5 Crucial Steps to Prepare Your Poultry House for Fall & Winter

Posted by FarmLab Innovations on Sep 4, 2019

For growers in the South, September and October can be a tricky time. In this part of the country, the warm weather doesn’t truly let up until November — at which point the temperature tends to drop quickly and drastically.  Though no matter where you grow chickens or turkeys, these tips hold true and it can be tough to ensure air flow efficiency, control dust issues, keep your birds comfortable, and stop power bills from skyrocketing as you transition from summer into fall and winter weather.

Here are some crucial tips for growers to keep in mind as we head into the last few months of the year:

Picture1_Stuart Koehn – Fountain Run, KY

Photo c/o: Stuart – Fountain Run, KY

1. Focus on your fans.

Good directional airflow is essential year-round, but becomes especially important during the winter when the air outside is so much colder than the air inside your house. In both new and old poultry houses, you’ll want to use stir fans that circulate the air inside regularly in order to encourage proper air mixing from floor to ceiling.

Without sufficient air movement, hot air gathers at the top of the house, with cold air falling down below. This process — known as “stratification” — can cause litter caking, makes brooders run longer, and generally makes birds less comfortable.

Beyond keeping your fans clean and free of dust, you also need to ensure that these machines are getting regular maintenance. Worn belts, pulleys, and other equipment that start to break down over time have a major impact on efficiency.

This maintenance should happen regularly — so don’t just save it for the hottest part of your growing season rather do it year-round.

2. make SUre Your House is Tight.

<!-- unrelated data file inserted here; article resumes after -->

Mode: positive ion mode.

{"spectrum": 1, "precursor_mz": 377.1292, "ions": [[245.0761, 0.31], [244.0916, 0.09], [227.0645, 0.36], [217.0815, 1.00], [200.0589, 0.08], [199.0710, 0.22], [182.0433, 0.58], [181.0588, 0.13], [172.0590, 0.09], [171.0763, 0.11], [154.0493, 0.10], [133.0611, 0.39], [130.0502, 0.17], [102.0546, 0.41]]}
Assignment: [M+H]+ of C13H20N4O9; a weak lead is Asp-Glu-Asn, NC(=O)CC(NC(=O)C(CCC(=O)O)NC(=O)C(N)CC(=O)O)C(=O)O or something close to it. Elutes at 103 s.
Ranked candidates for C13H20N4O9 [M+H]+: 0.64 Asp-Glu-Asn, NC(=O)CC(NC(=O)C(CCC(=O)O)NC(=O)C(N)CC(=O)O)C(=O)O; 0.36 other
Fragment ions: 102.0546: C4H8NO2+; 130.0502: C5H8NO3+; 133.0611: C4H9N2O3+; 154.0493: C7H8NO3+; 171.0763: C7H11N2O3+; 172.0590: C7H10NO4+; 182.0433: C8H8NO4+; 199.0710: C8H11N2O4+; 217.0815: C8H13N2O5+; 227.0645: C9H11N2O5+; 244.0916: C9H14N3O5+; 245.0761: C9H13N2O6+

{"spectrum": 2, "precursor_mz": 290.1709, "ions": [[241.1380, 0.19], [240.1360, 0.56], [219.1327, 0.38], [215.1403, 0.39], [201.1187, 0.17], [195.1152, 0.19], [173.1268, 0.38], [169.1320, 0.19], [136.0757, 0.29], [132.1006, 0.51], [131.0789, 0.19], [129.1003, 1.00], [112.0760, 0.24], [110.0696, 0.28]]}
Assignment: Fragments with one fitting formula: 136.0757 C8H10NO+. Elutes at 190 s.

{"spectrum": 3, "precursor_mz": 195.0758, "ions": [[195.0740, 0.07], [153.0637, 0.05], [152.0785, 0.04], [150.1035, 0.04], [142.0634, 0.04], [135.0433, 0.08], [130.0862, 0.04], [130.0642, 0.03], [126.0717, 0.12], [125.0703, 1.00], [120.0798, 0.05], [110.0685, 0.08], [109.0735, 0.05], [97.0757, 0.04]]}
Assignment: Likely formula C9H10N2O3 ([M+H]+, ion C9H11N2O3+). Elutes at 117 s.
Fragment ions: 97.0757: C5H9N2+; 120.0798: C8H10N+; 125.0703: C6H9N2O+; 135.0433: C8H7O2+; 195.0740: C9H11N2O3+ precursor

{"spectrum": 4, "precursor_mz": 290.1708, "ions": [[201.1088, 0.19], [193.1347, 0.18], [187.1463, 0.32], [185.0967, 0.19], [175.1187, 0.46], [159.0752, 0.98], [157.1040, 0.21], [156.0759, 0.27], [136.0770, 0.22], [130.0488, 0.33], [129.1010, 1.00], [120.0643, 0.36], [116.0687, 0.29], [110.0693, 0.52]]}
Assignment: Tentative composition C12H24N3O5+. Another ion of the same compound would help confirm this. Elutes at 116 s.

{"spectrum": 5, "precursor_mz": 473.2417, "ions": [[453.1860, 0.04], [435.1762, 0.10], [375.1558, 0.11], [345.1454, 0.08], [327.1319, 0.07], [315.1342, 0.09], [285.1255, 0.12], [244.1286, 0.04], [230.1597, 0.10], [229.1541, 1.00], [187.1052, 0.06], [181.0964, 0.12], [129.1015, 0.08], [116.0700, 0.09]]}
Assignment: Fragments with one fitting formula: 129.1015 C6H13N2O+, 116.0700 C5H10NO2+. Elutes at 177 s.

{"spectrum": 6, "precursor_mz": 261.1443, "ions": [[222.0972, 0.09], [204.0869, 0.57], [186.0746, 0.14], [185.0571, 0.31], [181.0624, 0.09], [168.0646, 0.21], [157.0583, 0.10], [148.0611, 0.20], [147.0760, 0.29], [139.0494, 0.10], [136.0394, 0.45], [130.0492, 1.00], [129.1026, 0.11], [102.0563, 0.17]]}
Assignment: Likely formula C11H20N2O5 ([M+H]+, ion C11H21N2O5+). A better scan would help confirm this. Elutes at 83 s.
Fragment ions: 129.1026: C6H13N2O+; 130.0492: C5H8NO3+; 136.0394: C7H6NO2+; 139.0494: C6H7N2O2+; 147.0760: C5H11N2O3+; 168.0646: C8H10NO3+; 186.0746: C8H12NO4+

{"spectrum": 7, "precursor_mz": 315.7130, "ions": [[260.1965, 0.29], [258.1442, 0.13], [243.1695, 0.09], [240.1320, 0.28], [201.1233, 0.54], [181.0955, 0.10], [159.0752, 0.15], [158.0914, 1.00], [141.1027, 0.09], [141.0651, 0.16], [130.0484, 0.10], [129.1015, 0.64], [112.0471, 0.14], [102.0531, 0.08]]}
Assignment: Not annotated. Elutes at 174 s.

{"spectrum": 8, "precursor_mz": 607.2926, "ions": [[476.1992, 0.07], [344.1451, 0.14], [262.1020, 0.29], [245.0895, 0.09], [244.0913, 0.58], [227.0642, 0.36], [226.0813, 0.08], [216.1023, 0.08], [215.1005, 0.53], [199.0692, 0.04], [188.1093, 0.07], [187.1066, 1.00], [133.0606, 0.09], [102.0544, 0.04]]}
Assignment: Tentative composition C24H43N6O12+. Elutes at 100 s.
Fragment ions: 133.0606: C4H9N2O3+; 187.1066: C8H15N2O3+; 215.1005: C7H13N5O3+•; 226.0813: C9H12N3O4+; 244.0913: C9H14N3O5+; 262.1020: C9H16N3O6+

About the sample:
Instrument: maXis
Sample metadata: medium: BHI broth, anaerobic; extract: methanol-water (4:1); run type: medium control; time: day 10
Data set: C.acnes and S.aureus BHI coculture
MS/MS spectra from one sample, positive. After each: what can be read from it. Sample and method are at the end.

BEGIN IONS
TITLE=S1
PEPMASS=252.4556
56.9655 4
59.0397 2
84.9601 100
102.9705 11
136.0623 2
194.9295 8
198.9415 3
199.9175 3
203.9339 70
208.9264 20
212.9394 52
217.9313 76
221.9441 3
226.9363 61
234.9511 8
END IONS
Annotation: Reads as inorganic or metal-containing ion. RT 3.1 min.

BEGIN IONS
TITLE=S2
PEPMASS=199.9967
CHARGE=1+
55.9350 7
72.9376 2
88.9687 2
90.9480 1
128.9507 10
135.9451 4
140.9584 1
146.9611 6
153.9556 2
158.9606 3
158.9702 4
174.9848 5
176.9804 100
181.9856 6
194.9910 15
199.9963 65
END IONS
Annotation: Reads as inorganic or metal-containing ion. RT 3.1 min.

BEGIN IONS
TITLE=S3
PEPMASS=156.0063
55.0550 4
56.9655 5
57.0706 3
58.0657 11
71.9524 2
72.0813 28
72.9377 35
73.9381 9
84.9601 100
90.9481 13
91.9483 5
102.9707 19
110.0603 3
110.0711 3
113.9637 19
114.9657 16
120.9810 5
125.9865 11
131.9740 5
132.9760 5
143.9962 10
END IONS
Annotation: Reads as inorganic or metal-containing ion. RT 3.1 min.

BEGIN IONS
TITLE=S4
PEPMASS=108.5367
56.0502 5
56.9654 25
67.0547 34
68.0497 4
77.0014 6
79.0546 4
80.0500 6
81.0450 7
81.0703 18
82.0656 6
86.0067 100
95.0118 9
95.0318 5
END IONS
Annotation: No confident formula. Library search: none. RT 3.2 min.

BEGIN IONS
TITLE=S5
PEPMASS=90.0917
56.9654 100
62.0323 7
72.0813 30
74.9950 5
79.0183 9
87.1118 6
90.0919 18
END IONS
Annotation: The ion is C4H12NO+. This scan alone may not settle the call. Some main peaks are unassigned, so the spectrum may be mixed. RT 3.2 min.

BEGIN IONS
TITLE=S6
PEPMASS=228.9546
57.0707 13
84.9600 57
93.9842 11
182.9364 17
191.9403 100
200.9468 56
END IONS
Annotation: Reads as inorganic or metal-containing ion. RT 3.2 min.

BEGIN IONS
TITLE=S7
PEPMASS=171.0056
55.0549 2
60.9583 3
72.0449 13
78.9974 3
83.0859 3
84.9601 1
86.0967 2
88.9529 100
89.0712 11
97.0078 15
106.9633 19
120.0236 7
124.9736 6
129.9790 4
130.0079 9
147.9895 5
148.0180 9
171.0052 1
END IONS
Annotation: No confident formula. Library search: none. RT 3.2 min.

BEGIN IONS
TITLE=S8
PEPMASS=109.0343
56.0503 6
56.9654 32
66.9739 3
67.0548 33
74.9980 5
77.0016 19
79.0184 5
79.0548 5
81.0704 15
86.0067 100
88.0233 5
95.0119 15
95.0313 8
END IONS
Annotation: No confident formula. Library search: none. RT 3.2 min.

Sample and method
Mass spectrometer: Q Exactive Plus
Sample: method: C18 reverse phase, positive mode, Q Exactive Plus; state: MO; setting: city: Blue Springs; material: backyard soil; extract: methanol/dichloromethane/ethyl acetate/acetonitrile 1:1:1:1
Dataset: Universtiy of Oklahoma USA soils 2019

Loose houses make it impossible to get air to go where you want it to go and at the right speed.  Incoming air should only enter the house through the top of the inlets and needs good static pressure to make sure it is thrown along the ceiling to the center of the house.  When a house is loose, air comes in cracks creating drafts and cold spots that chill birds and create litter caking.  In addition, all those cracks cause static pressure to drop so any air that is coming in the inlet falls to the floor too quickly before it can be well warmed.

You’ll want to pay especially close attention to areas such as the:

  • Sidewalls
  • Sills
  • Tunnel curtains
  • Carpenter joints
  • Concrete footings
  • Side and End Doors

All poultry houses, no matter how well constructed, will loosen up over time.  Proper, regular maintenance to identify and seal leaks is important. The best way to identify where air may be seeping in is to smoke a house using some type of smoke generator. Any area where you see smoke entering the house is one that needs to be sealed.  Be sure to also smoke along the sill where the sidewall meets the concrete footers.  This is one of the first places in a house to receive beetle damage and is often overlooked.  Once you have identified the air leaks be sure to seal them promptly for the best house performance.

3. Tend to your insulation.